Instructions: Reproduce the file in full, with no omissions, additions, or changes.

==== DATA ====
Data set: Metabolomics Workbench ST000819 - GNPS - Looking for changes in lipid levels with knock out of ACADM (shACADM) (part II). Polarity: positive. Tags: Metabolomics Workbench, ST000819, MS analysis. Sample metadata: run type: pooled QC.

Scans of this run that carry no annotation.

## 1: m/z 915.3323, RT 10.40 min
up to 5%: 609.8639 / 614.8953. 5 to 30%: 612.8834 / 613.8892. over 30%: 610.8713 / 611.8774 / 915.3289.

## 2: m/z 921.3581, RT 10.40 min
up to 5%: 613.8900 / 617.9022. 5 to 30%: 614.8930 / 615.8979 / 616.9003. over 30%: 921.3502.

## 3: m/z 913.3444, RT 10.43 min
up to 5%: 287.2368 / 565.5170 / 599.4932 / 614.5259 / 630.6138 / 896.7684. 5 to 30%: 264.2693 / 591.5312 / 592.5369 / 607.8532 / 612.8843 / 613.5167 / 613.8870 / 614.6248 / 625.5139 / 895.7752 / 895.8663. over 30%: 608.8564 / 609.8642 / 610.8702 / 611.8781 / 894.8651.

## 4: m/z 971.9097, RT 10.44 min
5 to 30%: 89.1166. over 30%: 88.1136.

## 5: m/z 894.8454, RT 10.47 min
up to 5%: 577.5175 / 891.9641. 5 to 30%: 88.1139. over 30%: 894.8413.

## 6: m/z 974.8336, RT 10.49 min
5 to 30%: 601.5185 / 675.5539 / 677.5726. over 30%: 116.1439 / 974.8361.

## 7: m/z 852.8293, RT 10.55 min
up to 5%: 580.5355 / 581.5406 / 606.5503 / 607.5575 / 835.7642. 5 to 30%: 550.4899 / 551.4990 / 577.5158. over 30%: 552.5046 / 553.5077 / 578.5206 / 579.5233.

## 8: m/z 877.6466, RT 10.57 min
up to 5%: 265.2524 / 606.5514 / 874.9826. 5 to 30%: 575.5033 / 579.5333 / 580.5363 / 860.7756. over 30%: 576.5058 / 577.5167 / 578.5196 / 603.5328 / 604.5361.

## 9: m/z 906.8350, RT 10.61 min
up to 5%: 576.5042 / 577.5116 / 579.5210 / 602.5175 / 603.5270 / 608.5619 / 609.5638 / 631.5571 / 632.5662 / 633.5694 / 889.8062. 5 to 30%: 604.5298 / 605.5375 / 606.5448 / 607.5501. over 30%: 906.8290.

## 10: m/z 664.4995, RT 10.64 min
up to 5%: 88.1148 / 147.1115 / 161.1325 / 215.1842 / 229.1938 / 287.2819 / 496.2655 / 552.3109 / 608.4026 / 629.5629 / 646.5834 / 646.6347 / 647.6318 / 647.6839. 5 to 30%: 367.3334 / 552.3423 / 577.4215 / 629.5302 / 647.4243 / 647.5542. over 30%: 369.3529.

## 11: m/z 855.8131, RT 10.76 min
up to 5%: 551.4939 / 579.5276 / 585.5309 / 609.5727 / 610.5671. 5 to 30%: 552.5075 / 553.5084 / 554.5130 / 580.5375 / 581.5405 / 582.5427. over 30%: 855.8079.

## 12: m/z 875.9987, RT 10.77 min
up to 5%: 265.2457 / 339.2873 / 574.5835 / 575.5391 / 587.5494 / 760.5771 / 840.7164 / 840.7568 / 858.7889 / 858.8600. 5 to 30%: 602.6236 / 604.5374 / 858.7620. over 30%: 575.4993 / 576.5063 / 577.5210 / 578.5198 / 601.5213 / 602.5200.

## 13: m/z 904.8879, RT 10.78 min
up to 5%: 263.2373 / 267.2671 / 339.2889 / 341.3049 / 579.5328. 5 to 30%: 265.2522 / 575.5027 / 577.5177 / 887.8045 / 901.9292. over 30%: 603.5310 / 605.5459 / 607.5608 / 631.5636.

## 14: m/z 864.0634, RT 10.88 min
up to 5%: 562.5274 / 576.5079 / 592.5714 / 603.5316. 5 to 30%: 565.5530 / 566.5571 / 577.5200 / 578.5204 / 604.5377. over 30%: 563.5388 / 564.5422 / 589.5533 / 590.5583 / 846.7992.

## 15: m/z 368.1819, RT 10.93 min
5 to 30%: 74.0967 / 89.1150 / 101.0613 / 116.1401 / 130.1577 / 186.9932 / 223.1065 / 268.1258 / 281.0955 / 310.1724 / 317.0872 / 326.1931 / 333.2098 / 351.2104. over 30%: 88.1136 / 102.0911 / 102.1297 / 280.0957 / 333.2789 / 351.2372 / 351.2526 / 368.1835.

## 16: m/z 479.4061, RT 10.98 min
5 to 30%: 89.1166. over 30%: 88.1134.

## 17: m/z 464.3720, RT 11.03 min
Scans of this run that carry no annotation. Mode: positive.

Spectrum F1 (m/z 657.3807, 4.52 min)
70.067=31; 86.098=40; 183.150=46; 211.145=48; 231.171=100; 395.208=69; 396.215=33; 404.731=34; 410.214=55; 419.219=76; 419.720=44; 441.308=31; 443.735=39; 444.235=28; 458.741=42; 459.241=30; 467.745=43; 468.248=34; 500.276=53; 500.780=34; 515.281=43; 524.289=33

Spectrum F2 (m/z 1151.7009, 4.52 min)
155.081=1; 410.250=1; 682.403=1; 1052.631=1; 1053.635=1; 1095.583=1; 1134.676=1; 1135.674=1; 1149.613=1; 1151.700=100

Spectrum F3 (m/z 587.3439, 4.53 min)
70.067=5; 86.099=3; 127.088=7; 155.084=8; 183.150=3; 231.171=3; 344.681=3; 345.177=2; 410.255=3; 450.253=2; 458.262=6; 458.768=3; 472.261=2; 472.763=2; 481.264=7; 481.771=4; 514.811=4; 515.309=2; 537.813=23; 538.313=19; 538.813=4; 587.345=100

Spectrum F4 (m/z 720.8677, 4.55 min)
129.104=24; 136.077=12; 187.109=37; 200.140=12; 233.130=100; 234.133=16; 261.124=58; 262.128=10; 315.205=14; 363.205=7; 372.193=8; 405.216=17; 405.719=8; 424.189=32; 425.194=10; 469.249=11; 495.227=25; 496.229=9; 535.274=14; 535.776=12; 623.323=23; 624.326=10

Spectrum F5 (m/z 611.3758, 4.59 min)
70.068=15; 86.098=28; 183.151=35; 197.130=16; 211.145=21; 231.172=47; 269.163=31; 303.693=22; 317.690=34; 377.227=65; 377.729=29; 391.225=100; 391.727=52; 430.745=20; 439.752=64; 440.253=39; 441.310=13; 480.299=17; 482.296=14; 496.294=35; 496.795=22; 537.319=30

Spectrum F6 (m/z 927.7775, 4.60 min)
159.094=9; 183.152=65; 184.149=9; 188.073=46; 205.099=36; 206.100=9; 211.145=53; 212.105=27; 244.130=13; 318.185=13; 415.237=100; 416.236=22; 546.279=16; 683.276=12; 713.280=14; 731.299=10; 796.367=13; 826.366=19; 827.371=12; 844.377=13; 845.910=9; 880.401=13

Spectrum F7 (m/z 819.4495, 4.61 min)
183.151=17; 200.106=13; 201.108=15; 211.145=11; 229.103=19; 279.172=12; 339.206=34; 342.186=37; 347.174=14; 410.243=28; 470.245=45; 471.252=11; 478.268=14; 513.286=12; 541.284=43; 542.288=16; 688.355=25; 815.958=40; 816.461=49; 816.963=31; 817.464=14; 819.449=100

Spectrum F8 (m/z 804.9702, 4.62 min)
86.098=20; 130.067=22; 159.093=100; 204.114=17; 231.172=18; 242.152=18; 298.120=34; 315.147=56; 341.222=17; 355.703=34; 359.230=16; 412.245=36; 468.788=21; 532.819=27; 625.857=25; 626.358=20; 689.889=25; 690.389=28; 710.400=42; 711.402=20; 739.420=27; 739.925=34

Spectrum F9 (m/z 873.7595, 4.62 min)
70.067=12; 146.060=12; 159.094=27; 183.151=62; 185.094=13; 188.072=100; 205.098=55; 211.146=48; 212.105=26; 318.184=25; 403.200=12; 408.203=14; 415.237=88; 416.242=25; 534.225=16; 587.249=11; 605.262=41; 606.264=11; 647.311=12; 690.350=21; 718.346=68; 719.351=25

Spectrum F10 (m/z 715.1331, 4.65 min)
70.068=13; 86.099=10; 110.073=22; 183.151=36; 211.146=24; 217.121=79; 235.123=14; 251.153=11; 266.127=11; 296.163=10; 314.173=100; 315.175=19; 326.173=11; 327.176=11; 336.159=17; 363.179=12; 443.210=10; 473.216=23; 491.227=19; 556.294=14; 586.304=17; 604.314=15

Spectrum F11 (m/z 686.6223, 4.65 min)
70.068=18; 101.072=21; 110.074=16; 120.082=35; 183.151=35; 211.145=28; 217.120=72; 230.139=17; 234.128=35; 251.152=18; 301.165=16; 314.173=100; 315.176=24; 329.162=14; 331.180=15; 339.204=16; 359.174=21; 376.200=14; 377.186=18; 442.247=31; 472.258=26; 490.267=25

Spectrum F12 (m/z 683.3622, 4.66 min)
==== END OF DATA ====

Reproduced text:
Data set: Metabolomics Workbench ST000819 - GNPS - Looking for changes in lipid levels with knock out of ACADM (shACADM) (part II). Polarity: positive. Tags: Metabolomics Workbench, ST000819, MS analysis. Sample metadata: run type: pooled QC.

Scans of this run that carry no annotation.

## 1: m/z 915.3323, RT 10.40 min
up to 5%: 609.8639 / 614.8953. 5 to 30%: 612.8834 / 613.8892. over 30%: 610.8713 / 611.8774 / 915.3289.

## 2: m/z 921.3581, RT 10.40 min
up to 5%: 613.8900 / 617.9022. 5 to 30%: 614.8930 / 615.8979 / 616.9003. over 30%: 921.3502.

## 3: m/z 913.3444, RT 10.43 min
up to 5%: 287.2368 / 565.5170 / 599.4932 / 614.5259 / 630.6138 / 896.7684. 5 to 30%: 264.2693 / 591.5312 / 592.5369 / 607.8532 / 612.8843 / 613.5167 / 613.8870 / 614.6248 / 625.5139 / 895.7752 / 895.8663. over 30%: 608.8564 / 609.8642 / 610.8702 / 611.8781 / 894.8651.

## 4: m/z 971.9097, RT 10.44 min
5 to 30%: 89.1166. over 30%: 88.1136.

## 5: m/z 894.8454, RT 10.47 min
up to 5%: 577.5175 / 891.9641. 5 to 30%: 88.1139. over 30%: 894.8413.

## 6: m/z 974.8336, RT 10.49 min
5 to 30%: 601.5185 / 675.5539 / 677.5726. over 30%: 116.1439 / 974.8361.

## 7: m/z 852.8293, RT 10.55 min
up to 5%: 580.5355 / 581.5406 / 606.5503 / 607.5575 / 835.7642. 5 to 30%: 550.4899 / 551.4990 / 577.5158. over 30%: 552.5046 / 553.5077 / 578.5206 / 579.5233.

## 8: m/z 877.6466, RT 10.57 min
up to 5%: 265.2524 / 606.5514 / 874.9826. 5 to 30%: 575.5033 / 579.5333 / 580.5363 / 860.7756. over 30%: 576.5058 / 577.5167 / 578.5196 / 603.5328 / 604.5361.

## 9: m/z 906.8350, RT 10.61 min
up to 5%: 576.5042 / 577.5116 / 579.5210 / 602.5175 / 603.5270 / 608.5619 / 609.5638 / 631.5571 / 632.5662 / 633.5694 / 889.8062. 5 to 30%: 604.5298 / 605.5375 / 606.5448 / 607.5501. over 30%: 906.8290.

## 10: m/z 664.4995, RT 10.64 min
up to 5%: 88.1148 / 147.1115 / 161.1325 / 215.1842 / 229.1938 / 287.2819 / 496.2655 / 552.3109 / 608.4026 / 629.5629 / 646.5834 / 646.6347 / 647.6318 / 647.6839. 5 to 30%: 367.3334 / 552.3423 / 577.4215 / 629.5302 / 647.4243 / 647.5542. over 30%: 369.3529.

## 11: m/z 855.8131, RT 10.76 min
up to 5%: 551.4939 / 579.5276 / 585.5309 / 609.5727 / 610.5671. 5 to 30%: 552.5075 / 553.5084 / 554.5130 / 580.5375 / 581.5405 / 582.5427. over 30%: 855.8079.

## 12: m/z 875.9987, RT 10.77 min
up to 5%: 265.2457 / 339.2873 / 574.5835 / 575.5391 / 587.5494 / 760.5771 / 840.7164 / 840.7568 / 858.7889 / 858.8600. 5 to 30%: 602.6236 / 604.5374 / 858.7620. over 30%: 575.4993 / 576.5063 / 577.5210 / 578.5198 / 601.5213 / 602.5200.

## 13: m/z 904.8879, RT 10.78 min
up to 5%: 263.2373 / 267.2671 / 339.2889 / 341.3049 / 579.5328. 5 to 30%: 265.2522 / 575.5027 / 577.5177 / 887.8045 / 901.9292. over 30%: 603.5310 / 605.5459 / 607.5608 / 631.5636.

## 14: m/z 864.0634, RT 10.88 min
up to 5%: 562.5274 / 576.5079 / 592.5714 / 603.5316. 5 to 30%: 565.5530 / 566.5571 / 577.5200 / 578.5204 / 604.5377. over 30%: 563.5388 / 564.5422 / 589.5533 / 590.5583 / 846.7992.

## 15: m/z 368.1819, RT 10.93 min
5 to 30%: 74.0967 / 89.1150 / 101.0613 / 116.1401 / 130.1577 / 186.9932 / 223.1065 / 268.1258 / 281.0955 / 310.1724 / 317.0872 / 326.1931 / 333.2098 / 351.2104. over 30%: 88.1136 / 102.0911 / 102.1297 / 280.0957 / 333.2789 / 351.2372 / 351.2526 / 368.1835.

## 16: m/z 479.4061, RT 10.98 min
5 to 30%: 89.1166. over 30%: 88.1134.

## 17: m/z 464.3720, RT 11.03 min
Scans of this run that carry no annotation. Mode: positive.

Spectrum F1 (m/z 657.3807, 4.52 min)
70.067=31; 86.098=40; 183.150=46; 211.145=48; 231.171=100; 395.208=69; 396.215=33; 404.731=34; 410.214=55; 419.219=76; 419.720=44; 441.308=31; 443.735=39; 444.235=28; 458.741=42; 459.241=30; 467.745=43; 468.248=34; 500.276=53; 500.780=34; 515.281=43; 524.289=33

Spectrum F2 (m/z 1151.7009, 4.52 min)
155.081=1; 410.250=1; 682.403=1; 1052.631=1; 1053.635=1; 1095.583=1; 1134.676=1; 1135.674=1; 1149.613=1; 1151.700=100

Spectrum F3 (m/z 587.3439, 4.53 min)
70.067=5; 86.099=3; 127.088=7; 155.084=8; 183.150=3; 231.171=3; 344.681=3; 345.177=2; 410.255=3; 450.253=2; 458.262=6; 458.768=3; 472.261=2; 472.763=2; 481.264=7; 481.771=4; 514.811=4; 515.309=2; 537.813=23; 538.313=19; 538.813=4; 587.345=100

Spectrum F4 (m/z 720.8677, 4.55 min)
129.104=24; 136.077=12; 187.109=37; 200.140=12; 233.130=100; 234.133=16; 261.124=58; 262.128=10; 315.205=14; 363.205=7; 372.193=8; 405.216=17; 405.719=8; 424.189=32; 425.194=10; 469.249=11; 495.227=25; 496.229=9; 535.274=14; 535.776=12; 623.323=23; 624.326=10

Spectrum F5 (m/z 611.3758, 4.59 min)
70.068=15; 86.098=28; 183.151=35; 197.130=16; 211.145=21; 231.172=47; 269.163=31; 303.693=22; 317.690=34; 377.227=65; 377.729=29; 391.225=100; 391.727=52; 430.745=20; 439.752=64; 440.253=39; 441.310=13; 480.299=17; 482.296=14; 496.294=35; 496.795=22; 537.319=30

Spectrum F6 (m/z 927.7775, 4.60 min)
159.094=9; 183.152=65; 184.149=9; 188.073=46; 205.099=36; 206.100=9; 211.145=53; 212.105=27; 244.130=13; 318.185=13; 415.237=100; 416.236=22; 546.279=16; 683.276=12; 713.280=14; 731.299=10; 796.367=13; 826.366=19; 827.371=12; 844.377=13; 845.910=9; 880.401=13

Spectrum F7 (m/z 819.4495, 4.61 min)
183.151=17; 200.106=13; 201.108=15; 211.145=11; 229.103=19; 279.172=12; 339.206=34; 342.186=37; 347.174=14; 410.243=28; 470.245=45; 471.252=11; 478.268=14; 513.286=12; 541.284=43; 542.288=16; 688.355=25; 815.958=40; 816.461=49; 816.963=31; 817.464=14; 819.449=100

Spectrum F8 (m/z 804.9702, 4.62 min)
86.098=20; 130.067=22; 159.093=100; 204.114=17; 231.172=18; 242.152=18; 298.120=34; 315.147=56; 341.222=17; 355.703=34; 359.230=16; 412.245=36; 468.788=21; 532.819=27; 625.857=25; 626.358=20; 689.889=25; 690.389=28; 710.400=42; 711.402=20; 739.420=27; 739.925=34

Spectrum F9 (m/z 873.7595, 4.62 min)
70.067=12; 146.060=12; 159.094=27; 183.151=62; 185.094=13; 188.072=100; 205.098=55; 211.146=48; 212.105=26; 318.184=25; 403.200=12; 408.203=14; 415.237=88; 416.242=25; 534.225=16; 587.249=11; 605.262=41; 606.264=11; 647.311=12; 690.350=21; 718.346=68; 719.351=25

Spectrum F10 (m/z 715.1331, 4.65 min)
70.068=13; 86.099=10; 110.073=22; 183.151=36; 211.146=24; 217.121=79; 235.123=14; 251.153=11; 266.127=11; 296.163=10; 314.173=100; 315.175=19; 326.173=11; 327.176=11; 336.159=17; 363.179=12; 443.210=10; 473.216=23; 491.227=19; 556.294=14; 586.304=17; 604.314=15

Spectrum F11 (m/z 686.6223, 4.65 min)
70.068=18; 101.072=21; 110.074=16; 120.082=35; 183.151=35; 211.145=28; 217.120=72; 230.139=17; 234.128=35; 251.152=18; 301.165=16; 314.173=100; 315.176=24; 329.162=14; 331.180=15; 339.204=16; 359.174=21; 376.200=14; 377.186=18; 442.247=31; 472.258=26; 490.267=25

Spectrum F12 (m/z 683.3622, 4.66 min)